U.S. House passes Republican health bill with 39 Democratic votes


(Adds details on the vote and quotes from lawmakers)

By Mark Felsenthal and Susan Cornwell

WASHINGTON, Nov 15 (Reuters) - In the most significantlegislative rebuke to President Barack Obama's healthcareoverhaul, 39 members of his Democratic Party voted for aRepublican bill in the House of Representatives on Friday aimedat undermining his signature domestic policy.

The measure, which would allow insurance companies to renewand sell inexpensive, limited-coverage policies that have beencanceled because they don't meet the standards of the newhealthcare law that took effect on Oct. 1, passed 261-157.

The 39 Democrats who supported the bill - nearly one-fifthof the party's caucus - reflected the alarm that spread withinObama's party this week over the political damage from thebotched rollout of the Affordable Care Act, also known asObamacare.

Republicans have vowed to make Democratic support for thetroubled law the top issue in the 2014 elections. Twenty-nine ofthe 39 Democrats who voted for the Republican bill are runningfor re-election in competitive races, according to rankings bythe nonpartisan Cook Political Report.

Obama's approval ratings have plunged during the past sixweeks, as the rollout of the healthcare program that is his topdomestic achievement has been beset by technical glitches withthe federal online insurance website designed to allow consumersto shop for policies.

In recent days, HealthCare.gov's problems have beenovershadowed by reports that insurance companies were cancelingthe policies of millions of Americans whose policies did notmeet the new law's requirements that policies cover emergencytreatment, hospital stays and prescription drugs, among otherthings.

For years, Obama had promised that Americans would be ableto keep their policies if they liked them.

But the wave of cancellations has fueled the biggestpolitical crisis of Obama's presidency and led to anextraordinary scene at the White House on Thursday, as acontrite Obama took the blame for the healthcare program'sdismal start.

He said he believed that he had to win back the confidenceof the American people, and offered an administrative "fix" thatwould allow some people to retain their non-conforming insurancepolicies for at least a year.

Obama's plan dismayed some of his supporters who say thatthe cheap, limited-coverage plans that the new law aims to phaseout often give consumers a false sense of having meaningfulhealth coverage.

It also created concern in the insurance industry - whichfor years had planned the health insurance exchanges created byObamacare - and among state insurance commissioners.

Industry advocates warned that Obama effectively wastinkering with the delicate and complex funding behind thehealthcare law, and that premiums could begin soaring in 2015 ifmillions of consumers who were projected to be in Obamacare'shealth exchanges continued to hold limited-coverage policiesinstead.

Obama met with health insurance chief executives at theWhite House on Friday to discuss his proposal's potential impacton the insurance market.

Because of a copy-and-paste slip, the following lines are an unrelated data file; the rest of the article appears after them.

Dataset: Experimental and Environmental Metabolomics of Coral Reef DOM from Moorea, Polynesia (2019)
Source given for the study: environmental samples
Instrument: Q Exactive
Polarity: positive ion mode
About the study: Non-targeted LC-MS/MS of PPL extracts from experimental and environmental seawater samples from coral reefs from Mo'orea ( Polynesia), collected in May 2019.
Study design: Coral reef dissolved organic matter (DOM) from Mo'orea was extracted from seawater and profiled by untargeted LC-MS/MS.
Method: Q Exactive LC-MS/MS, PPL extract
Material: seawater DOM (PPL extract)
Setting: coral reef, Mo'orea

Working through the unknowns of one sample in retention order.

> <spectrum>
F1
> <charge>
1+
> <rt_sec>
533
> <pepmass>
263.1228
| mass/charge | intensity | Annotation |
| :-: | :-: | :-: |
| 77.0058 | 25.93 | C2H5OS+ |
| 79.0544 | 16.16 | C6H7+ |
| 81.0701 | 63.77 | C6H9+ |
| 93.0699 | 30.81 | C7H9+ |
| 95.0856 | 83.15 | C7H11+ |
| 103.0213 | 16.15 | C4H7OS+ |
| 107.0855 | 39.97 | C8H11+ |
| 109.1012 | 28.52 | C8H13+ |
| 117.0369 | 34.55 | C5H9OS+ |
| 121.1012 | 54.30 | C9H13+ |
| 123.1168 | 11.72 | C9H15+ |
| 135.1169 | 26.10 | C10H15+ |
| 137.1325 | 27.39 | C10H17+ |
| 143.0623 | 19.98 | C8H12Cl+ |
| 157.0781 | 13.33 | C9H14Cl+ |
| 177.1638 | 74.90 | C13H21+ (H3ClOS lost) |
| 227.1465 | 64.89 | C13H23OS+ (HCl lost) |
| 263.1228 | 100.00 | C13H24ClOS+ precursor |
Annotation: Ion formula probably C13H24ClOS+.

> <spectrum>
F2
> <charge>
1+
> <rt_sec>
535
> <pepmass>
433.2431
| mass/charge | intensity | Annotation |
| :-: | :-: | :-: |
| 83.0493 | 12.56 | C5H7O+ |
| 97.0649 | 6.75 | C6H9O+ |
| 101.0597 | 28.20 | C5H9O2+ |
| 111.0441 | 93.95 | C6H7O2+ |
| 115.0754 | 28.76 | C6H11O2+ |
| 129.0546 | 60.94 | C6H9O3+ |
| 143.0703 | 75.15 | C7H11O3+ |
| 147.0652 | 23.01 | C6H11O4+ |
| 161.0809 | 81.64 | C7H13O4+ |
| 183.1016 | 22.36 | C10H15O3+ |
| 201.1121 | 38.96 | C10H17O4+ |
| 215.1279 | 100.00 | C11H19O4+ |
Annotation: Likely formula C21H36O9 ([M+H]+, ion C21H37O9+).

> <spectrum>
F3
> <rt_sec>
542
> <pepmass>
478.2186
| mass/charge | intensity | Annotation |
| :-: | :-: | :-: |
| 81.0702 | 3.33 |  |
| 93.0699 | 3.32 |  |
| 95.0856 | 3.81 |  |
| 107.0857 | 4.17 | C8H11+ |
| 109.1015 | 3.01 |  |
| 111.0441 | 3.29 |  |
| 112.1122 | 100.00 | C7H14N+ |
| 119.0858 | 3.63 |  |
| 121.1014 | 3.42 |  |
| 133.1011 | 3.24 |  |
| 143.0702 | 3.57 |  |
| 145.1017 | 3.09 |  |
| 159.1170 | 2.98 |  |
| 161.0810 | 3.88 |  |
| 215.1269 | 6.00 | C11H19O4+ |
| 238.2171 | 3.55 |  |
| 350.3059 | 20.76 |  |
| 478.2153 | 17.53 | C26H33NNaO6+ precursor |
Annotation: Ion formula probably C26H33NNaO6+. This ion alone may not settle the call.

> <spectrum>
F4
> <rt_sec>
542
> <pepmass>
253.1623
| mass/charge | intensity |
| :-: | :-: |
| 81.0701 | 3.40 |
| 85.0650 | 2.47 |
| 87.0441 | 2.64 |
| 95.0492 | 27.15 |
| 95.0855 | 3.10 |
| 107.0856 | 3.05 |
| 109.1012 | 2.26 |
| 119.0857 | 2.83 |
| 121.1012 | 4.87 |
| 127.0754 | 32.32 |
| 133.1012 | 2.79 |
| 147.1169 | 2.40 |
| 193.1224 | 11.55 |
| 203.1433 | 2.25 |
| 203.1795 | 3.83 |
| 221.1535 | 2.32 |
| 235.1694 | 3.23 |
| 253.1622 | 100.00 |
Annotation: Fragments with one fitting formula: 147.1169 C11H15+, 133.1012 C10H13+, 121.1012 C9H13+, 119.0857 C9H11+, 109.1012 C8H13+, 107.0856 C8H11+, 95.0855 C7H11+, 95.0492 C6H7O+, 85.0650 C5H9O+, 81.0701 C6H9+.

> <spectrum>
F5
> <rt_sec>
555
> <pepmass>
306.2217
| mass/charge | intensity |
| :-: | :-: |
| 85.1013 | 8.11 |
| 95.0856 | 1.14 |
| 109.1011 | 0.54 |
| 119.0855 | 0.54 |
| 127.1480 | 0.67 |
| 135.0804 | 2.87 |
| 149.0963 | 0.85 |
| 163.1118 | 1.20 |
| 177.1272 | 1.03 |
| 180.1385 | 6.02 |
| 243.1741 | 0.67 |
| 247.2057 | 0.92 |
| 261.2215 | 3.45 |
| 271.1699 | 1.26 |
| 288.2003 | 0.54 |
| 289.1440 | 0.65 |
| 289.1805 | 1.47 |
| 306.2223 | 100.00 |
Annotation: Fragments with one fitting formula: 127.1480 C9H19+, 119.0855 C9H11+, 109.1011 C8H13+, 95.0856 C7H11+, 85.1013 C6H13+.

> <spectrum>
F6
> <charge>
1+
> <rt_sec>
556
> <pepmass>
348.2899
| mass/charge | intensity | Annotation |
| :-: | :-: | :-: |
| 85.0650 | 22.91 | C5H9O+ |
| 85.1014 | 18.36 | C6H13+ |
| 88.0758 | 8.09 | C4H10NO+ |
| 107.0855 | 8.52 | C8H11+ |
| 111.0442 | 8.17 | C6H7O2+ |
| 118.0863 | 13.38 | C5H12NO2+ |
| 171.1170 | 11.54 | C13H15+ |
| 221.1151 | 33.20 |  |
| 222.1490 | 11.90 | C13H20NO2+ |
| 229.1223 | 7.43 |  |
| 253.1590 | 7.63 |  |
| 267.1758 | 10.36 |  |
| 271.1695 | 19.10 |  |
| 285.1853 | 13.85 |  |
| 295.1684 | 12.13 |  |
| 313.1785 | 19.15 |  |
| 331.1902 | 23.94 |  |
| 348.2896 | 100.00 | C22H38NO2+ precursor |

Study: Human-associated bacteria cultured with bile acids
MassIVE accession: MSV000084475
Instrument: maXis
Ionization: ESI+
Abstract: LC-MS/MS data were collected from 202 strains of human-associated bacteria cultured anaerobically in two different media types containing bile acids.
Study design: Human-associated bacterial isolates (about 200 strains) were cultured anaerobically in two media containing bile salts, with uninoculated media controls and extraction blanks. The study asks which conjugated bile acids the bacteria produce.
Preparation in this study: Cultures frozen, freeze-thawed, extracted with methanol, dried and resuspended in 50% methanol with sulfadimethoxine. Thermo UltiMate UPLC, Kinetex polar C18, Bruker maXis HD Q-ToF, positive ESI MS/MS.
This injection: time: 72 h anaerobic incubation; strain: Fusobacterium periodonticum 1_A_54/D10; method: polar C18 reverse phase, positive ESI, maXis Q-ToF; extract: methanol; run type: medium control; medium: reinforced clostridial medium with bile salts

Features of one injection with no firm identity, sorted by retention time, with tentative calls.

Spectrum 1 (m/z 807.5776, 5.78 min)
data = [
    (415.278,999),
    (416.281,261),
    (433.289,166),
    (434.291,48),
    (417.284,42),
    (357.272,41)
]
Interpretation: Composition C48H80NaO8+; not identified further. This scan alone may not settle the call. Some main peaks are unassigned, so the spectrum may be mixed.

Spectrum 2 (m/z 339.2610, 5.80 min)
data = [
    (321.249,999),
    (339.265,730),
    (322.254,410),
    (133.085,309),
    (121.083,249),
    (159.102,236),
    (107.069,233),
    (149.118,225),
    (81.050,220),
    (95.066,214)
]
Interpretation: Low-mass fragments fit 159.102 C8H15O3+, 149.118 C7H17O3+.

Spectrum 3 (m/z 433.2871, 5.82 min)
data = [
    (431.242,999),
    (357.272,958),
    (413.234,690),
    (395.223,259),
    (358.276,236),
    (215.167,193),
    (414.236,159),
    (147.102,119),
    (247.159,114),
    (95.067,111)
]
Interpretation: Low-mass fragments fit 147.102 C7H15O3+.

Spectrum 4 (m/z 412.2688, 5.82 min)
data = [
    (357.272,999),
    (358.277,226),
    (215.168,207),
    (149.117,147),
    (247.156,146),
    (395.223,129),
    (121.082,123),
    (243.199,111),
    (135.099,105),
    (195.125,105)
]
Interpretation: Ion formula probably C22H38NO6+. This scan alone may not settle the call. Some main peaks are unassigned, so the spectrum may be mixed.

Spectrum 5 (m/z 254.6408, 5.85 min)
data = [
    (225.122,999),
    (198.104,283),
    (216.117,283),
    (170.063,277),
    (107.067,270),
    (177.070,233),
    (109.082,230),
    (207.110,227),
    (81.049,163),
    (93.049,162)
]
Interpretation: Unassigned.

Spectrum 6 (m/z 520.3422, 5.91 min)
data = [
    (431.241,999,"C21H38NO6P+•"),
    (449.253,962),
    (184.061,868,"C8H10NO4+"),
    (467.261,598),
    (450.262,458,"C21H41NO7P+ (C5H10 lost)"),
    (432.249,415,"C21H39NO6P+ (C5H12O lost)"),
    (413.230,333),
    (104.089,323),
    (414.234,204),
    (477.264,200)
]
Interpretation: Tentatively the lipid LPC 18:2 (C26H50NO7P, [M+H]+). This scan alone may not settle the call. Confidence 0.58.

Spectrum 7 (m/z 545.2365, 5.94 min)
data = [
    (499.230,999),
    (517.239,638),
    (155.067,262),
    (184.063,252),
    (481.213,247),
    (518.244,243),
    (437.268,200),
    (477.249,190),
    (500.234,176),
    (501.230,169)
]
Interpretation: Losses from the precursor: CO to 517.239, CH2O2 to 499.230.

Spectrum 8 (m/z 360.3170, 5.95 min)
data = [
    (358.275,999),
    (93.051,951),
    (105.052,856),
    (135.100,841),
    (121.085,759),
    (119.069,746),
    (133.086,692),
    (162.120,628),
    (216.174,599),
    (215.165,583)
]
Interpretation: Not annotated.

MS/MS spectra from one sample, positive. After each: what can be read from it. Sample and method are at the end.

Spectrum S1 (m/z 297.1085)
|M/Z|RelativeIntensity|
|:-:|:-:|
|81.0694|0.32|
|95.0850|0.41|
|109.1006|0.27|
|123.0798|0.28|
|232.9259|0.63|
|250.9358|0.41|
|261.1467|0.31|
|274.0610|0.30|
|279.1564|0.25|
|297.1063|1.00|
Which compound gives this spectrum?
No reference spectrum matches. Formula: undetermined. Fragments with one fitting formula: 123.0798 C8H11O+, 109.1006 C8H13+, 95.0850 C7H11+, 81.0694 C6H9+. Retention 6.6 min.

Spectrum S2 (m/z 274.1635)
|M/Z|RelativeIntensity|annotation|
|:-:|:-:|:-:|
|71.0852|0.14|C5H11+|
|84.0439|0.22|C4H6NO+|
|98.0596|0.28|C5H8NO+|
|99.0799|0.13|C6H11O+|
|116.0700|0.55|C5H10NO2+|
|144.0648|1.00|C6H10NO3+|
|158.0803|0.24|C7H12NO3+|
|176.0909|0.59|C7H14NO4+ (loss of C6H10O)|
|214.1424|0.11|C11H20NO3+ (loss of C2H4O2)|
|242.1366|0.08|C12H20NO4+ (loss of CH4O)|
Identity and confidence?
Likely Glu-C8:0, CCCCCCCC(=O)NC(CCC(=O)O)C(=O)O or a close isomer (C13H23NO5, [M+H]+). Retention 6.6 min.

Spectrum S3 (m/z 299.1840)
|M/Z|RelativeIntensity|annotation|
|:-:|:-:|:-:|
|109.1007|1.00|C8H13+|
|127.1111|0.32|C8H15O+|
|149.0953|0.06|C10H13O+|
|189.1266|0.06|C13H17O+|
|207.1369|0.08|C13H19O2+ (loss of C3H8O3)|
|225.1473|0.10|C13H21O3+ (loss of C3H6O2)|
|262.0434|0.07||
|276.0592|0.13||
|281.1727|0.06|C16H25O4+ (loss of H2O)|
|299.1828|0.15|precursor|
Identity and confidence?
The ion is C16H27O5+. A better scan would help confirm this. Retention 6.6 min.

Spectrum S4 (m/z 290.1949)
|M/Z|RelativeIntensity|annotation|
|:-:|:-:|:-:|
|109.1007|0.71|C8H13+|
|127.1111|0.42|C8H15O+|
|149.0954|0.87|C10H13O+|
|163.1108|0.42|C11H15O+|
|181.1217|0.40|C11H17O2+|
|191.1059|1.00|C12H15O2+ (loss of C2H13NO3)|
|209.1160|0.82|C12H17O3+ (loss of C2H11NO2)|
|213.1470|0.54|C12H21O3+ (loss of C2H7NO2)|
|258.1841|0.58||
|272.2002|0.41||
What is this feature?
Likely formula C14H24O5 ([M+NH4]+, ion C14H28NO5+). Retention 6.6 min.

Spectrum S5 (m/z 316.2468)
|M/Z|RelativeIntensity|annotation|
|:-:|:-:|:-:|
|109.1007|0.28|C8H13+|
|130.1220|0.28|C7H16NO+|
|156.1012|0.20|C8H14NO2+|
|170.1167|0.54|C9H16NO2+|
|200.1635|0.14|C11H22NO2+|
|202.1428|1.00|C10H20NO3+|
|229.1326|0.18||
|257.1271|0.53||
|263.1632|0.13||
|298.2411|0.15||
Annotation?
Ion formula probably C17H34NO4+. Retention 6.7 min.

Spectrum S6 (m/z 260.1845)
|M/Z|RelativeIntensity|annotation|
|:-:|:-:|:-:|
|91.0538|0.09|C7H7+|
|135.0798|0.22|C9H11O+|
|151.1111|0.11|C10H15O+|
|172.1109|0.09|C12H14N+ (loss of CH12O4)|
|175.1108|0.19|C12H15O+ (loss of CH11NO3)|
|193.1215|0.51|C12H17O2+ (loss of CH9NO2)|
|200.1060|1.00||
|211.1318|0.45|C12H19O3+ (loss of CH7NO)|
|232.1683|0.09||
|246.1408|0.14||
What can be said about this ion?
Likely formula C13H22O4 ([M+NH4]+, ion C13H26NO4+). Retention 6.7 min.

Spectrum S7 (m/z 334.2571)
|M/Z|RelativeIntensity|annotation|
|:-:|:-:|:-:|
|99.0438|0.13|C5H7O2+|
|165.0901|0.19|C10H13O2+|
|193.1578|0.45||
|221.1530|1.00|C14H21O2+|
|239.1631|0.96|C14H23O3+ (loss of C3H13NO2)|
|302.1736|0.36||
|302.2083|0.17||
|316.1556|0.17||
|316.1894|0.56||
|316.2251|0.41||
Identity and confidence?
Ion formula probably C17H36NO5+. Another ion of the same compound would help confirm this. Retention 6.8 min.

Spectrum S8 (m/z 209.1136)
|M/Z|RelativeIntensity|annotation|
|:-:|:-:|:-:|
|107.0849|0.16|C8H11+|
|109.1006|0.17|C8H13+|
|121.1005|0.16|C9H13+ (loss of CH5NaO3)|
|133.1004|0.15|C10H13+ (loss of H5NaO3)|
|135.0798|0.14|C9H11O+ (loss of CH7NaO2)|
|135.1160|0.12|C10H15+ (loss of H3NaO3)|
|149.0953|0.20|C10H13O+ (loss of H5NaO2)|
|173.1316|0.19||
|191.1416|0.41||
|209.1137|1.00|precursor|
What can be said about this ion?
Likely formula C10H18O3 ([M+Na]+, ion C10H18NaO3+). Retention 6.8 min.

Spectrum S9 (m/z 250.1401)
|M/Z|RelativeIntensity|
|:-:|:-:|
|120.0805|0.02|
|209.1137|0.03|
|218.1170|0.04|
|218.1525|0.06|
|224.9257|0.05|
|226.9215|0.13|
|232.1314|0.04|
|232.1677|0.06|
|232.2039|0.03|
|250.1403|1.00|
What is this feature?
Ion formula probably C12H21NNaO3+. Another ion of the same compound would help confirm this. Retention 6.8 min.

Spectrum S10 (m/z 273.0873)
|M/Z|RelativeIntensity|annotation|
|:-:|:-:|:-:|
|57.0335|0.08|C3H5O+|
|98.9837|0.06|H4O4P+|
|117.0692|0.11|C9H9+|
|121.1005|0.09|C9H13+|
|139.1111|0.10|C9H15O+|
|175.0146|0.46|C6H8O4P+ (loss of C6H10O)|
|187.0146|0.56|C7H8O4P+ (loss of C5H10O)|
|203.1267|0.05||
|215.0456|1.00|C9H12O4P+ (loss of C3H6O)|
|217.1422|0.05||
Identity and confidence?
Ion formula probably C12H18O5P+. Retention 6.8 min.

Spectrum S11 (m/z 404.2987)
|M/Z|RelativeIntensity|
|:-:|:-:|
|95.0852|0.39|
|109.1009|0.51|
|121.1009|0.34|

"What we're going to be doing is brainstorming on how do wemake sure that everybody understands what their options are,"Obama told reporters in a brief photo opportunity as the meetingbegan. "We're going to be soliciting ideas from them."


Friday's bill, introduced by Republican Representative FredUpton of Michigan, represented the latest in a series oflegislative attacks on the healthcare law by the chamber, whichhas held more than 40 votes to limit or curtail Obamacare.

In touting his bill, Upton said that Obama "personallypromised that if people liked their current health care plan,they could keep it 'no matter what.' But cancellation noticesare now arriving in millions of mailboxes across the country.It's cancellation today, sticker shock tomorrow."

It is unlikely to pass the Democrat-controlled Senate, andthe White House has said Obama would veto the legislation if itreached his desk.

The House bill would allow people whose low-cost coveragewas canceled to keep those policies, and also would allowinsurers to continue selling policies that do not cover basicservices and offer little financial help for catastrophic healthevents.

Critics said the House bill would undermine Obamacare'sattempt to improve the healthcare system.

House Democratic opponents cast the vote as anotherRepublican effort to sabotage the healthcare law.

Republicans "are perfectly satisfied with 40 millionAmericans having no health insurance at all," saidRepresentative James McGovern, a Massachusetts Democrat. "If youwant to go back to a system where the insurance companies canturn people away because they are sick, by all means vote forthis bill."

But Representative Ron Barber, a Democrat from Arizona,summarized why he and 38 other Democrats voted for theRepublican bill.

"I am frustrated and angered by the continuing problems withthe healthcare website and I know Southern Arizonans arefrustrated and angry, too," Barber said.

"Today I voted to give people the option to keep theircurrent plan until these and other issues are resolved. That'sonly fair."

House Democrats were blocked in an effort to offer ascaled-down version of Upton's bill. (Additional reporting by Roberta Rampton and Caren Bohan;Editing by Doina Chiacu, Ross Colvin and Grant McCool)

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